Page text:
CRIME

6 California Officers Fatally Shoot Rapper At Taco Bell Drive-Thru

Willie McCoy had been asleep in his car seconds before the shooting.
Family of a man fatally shot in a Taco Bell drive-thru lane say he was racially profiled. 
Family of a man fatally shot in a Taco Bell drive-thru lane say he was racially profiled. 

Six police officers in Vallejo, California, are on administrative leave pending an investigation after they fatally shot a man moments after he woke up in the driver’s seat of his car in a Taco Bell drive-thru.

Family identified the man as Willie McCoy, a 20-year-old aspiring rapper, according to The Guardian.

The Vallejo Police Department and Solano County District Attorney’s Office say they have launched a “thorough and in-depth” investigation into the Saturday night shooting.

Police say they were called to the scene ― around 30 minutes northeast of San Francisco ― around 10:36 p.m. after an employee of the fast-food joint realized a customer behind the wheel of a silver Mercedes in the drive-thru lane was “slumped” over and motionless.

Two officers then arrived on the scene, according to the department. They reportedly noticed the driver was alone in the car with a handgun on his lap and called for backup. When two other officers arrived, the group attempted to open the door and quickly retrieve the gun, the department said, but the Mercedes was locked. Noticing the vehicle was also in drive, officers began positioning one patrol car at each bumper to prevent “erratic movement.”

With even more officers arriving on the scene, the man woke up. Police say they gave him “several commands to put his hands up,” but that he reached down toward his firearm instead. Six officers shot him “fearing for their safety,” the department said.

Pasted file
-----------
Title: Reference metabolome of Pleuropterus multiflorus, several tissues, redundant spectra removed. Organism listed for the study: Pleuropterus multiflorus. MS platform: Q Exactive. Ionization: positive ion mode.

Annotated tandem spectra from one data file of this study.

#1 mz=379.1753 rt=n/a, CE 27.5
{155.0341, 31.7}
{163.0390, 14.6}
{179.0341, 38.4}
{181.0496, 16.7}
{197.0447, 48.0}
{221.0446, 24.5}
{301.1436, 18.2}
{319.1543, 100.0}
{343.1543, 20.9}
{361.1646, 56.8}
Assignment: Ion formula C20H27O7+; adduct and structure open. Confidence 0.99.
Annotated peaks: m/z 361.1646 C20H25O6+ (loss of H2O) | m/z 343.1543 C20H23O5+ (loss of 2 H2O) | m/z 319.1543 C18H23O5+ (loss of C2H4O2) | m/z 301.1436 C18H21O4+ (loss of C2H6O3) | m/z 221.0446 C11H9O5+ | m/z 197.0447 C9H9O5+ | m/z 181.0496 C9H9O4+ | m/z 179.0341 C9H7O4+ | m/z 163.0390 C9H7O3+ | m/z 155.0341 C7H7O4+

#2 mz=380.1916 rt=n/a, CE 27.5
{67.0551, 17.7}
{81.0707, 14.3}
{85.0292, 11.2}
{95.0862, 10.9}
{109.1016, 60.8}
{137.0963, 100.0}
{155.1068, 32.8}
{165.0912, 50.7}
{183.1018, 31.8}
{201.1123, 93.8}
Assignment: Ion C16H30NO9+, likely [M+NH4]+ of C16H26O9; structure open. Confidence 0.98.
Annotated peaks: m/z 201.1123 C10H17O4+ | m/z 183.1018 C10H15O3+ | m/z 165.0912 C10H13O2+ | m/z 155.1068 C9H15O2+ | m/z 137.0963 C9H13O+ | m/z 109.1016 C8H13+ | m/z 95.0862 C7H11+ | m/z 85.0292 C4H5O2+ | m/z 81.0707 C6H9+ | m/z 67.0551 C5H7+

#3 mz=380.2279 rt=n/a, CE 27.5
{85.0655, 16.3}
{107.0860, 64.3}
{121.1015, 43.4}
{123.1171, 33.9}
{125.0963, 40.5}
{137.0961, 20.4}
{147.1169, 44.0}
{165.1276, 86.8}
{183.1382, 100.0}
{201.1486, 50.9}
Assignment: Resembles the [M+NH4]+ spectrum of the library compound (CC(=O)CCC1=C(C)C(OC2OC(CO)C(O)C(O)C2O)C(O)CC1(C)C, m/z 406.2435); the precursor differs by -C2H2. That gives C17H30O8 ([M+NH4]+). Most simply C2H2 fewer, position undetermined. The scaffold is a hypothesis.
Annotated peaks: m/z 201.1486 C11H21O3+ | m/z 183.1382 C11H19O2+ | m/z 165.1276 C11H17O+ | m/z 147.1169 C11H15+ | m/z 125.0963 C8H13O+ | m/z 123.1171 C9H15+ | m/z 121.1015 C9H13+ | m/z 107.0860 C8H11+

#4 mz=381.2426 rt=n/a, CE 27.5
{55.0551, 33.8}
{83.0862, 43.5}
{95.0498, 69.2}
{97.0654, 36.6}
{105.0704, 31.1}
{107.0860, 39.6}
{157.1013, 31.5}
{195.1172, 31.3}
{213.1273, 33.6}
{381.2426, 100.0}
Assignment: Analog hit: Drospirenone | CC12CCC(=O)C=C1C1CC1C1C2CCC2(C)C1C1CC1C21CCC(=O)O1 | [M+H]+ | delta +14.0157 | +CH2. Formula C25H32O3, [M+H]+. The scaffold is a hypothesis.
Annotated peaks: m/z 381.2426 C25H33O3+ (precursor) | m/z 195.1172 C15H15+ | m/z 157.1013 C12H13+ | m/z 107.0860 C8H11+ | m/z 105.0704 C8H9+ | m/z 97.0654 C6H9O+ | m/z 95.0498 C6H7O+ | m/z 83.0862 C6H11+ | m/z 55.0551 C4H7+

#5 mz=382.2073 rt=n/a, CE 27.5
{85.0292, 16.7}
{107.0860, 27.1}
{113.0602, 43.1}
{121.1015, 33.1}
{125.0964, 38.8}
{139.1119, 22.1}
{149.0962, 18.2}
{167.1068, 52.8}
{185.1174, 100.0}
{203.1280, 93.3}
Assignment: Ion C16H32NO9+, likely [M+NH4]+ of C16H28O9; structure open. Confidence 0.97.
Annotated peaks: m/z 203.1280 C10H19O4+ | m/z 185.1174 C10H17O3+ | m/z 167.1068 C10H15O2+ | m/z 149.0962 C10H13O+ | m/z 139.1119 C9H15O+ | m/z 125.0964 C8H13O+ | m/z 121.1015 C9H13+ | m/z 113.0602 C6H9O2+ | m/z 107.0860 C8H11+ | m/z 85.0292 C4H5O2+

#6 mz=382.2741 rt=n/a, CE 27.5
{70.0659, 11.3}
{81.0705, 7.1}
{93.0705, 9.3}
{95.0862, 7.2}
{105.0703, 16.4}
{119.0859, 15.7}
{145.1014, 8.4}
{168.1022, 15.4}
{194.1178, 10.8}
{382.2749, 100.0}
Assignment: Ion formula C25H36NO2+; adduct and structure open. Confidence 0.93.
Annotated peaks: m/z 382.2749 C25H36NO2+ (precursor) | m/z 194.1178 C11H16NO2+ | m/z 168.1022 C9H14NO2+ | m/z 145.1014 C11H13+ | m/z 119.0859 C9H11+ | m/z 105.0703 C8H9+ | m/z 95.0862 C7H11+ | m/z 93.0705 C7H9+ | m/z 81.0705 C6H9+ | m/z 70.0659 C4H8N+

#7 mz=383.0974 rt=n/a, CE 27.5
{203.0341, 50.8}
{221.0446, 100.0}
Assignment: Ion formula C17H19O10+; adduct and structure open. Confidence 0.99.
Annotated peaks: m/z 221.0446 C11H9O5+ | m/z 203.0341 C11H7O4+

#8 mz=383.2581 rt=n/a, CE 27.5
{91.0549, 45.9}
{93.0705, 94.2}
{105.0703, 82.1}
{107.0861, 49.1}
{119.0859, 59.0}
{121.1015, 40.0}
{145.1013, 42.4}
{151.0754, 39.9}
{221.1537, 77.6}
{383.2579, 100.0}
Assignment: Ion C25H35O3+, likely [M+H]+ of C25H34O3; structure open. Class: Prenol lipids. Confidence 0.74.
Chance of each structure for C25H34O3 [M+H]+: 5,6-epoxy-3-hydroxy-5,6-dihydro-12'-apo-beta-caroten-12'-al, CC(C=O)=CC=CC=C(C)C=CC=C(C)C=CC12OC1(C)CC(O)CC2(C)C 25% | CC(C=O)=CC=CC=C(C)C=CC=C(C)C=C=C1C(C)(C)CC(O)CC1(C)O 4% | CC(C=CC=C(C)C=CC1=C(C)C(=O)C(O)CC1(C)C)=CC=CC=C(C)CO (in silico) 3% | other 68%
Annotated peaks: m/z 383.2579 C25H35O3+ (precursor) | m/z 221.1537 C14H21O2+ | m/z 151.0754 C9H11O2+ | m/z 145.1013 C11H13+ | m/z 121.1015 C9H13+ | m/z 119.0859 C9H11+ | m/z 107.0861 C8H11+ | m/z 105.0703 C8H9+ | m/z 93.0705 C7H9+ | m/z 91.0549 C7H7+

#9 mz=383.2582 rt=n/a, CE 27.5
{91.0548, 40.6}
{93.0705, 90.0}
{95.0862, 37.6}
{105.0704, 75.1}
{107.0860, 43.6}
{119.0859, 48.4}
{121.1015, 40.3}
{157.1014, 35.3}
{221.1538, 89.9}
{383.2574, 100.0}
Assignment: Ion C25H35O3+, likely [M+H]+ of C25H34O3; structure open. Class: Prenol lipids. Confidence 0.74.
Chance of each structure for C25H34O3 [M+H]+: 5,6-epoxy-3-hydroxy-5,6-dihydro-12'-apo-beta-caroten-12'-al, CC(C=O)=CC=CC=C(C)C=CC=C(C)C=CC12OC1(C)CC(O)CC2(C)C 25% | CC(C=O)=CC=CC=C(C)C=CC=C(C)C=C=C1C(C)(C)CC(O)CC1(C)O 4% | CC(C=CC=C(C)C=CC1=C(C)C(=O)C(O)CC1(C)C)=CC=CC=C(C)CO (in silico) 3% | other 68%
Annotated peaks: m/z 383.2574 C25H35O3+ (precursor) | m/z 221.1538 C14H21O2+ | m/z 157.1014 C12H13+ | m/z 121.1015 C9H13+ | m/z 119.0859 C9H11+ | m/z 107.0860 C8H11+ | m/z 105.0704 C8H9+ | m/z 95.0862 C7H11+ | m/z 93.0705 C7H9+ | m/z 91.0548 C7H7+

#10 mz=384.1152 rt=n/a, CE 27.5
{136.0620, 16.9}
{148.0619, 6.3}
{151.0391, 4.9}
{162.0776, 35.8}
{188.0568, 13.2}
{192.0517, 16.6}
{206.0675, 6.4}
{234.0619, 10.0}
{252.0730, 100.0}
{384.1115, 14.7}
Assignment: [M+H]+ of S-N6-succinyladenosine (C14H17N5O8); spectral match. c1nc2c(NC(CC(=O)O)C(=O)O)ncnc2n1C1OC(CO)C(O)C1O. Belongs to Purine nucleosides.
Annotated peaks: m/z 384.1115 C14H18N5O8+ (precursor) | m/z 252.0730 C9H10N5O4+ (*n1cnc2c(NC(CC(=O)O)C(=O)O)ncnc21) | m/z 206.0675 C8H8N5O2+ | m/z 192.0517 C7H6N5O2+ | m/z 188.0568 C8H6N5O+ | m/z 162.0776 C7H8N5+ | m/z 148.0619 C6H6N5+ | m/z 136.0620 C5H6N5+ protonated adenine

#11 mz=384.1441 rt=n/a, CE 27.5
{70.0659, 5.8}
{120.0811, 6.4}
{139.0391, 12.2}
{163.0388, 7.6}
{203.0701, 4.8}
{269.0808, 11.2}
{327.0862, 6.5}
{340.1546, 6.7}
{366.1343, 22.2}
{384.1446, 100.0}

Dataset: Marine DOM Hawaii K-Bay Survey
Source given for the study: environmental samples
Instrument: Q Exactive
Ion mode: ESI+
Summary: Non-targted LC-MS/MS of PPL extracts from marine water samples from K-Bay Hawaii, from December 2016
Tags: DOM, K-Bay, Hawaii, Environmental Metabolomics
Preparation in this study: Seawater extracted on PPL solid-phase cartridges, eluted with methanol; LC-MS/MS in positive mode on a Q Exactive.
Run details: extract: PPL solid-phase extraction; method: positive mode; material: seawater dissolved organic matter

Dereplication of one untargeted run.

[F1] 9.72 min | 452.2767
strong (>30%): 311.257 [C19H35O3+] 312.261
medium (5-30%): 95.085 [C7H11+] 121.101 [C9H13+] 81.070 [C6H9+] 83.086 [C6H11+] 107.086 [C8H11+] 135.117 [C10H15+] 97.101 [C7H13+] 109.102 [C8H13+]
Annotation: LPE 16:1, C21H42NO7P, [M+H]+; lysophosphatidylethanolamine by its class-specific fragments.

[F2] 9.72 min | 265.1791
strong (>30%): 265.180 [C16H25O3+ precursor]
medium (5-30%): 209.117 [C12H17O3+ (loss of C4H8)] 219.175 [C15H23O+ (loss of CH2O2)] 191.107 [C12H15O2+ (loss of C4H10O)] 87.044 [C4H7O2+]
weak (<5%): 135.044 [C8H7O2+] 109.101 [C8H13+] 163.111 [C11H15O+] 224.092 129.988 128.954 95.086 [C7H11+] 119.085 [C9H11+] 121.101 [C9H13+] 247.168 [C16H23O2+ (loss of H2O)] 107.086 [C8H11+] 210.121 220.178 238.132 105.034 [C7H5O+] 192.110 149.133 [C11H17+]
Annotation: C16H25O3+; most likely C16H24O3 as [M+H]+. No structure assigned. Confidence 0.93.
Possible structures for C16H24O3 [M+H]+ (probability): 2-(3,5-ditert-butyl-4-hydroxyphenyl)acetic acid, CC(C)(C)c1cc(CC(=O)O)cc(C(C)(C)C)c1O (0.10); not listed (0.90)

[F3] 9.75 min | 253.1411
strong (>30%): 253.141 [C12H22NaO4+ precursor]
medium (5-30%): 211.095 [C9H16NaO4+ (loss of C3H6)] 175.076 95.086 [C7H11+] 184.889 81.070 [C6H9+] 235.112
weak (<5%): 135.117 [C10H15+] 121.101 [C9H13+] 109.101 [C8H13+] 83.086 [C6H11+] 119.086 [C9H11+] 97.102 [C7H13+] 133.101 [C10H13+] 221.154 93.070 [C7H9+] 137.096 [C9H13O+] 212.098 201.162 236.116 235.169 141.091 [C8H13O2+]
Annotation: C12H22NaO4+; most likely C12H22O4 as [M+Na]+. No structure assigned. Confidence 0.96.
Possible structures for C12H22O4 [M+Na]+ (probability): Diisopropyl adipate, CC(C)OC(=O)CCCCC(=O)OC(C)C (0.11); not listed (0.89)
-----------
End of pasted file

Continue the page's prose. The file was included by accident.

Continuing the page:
It was all over in about four seconds. The man was declared dead at the scene after lifesaving efforts failed.

Family members who spoke with The Guardian believed the officers’ response was unwarranted. 

“There was no attempt to try to work out a peaceful solution,” Marc McCoy, Willie McCoy’s older brother, told the outlet. “The police’s job is to arrest people who are breaking the law ― not take the law into your own hands.”

“We’re never going to get over this,” he added.

“It’s a really big loss. Really, really unexpected,” a cousin, David Harrison, told the San Francisco Chronicle. “There’s a lot of grieving going on, trying to make sense of this thing.”

The six officers involved have been placed on administrative leave pending the results of the investigation. Results of an autopsy, not yet available, will include how many times McCoy was hit by gunfire, as well as a toxicology report.  

As The Guardian noted, the Taco Bell incident is just the latest in a series of recent violent confrontations between police and residents of the town. Last August, the Vallejo Police Department defended its officers’ actions after a video circulated online showing one officer straddling a man on the ground while a second officer strikes him with a flashlight.

According to the Chronicle, Saturday’s shooting was the third time in recent years that Bay Area police shot an armed man after trying to wake him up. 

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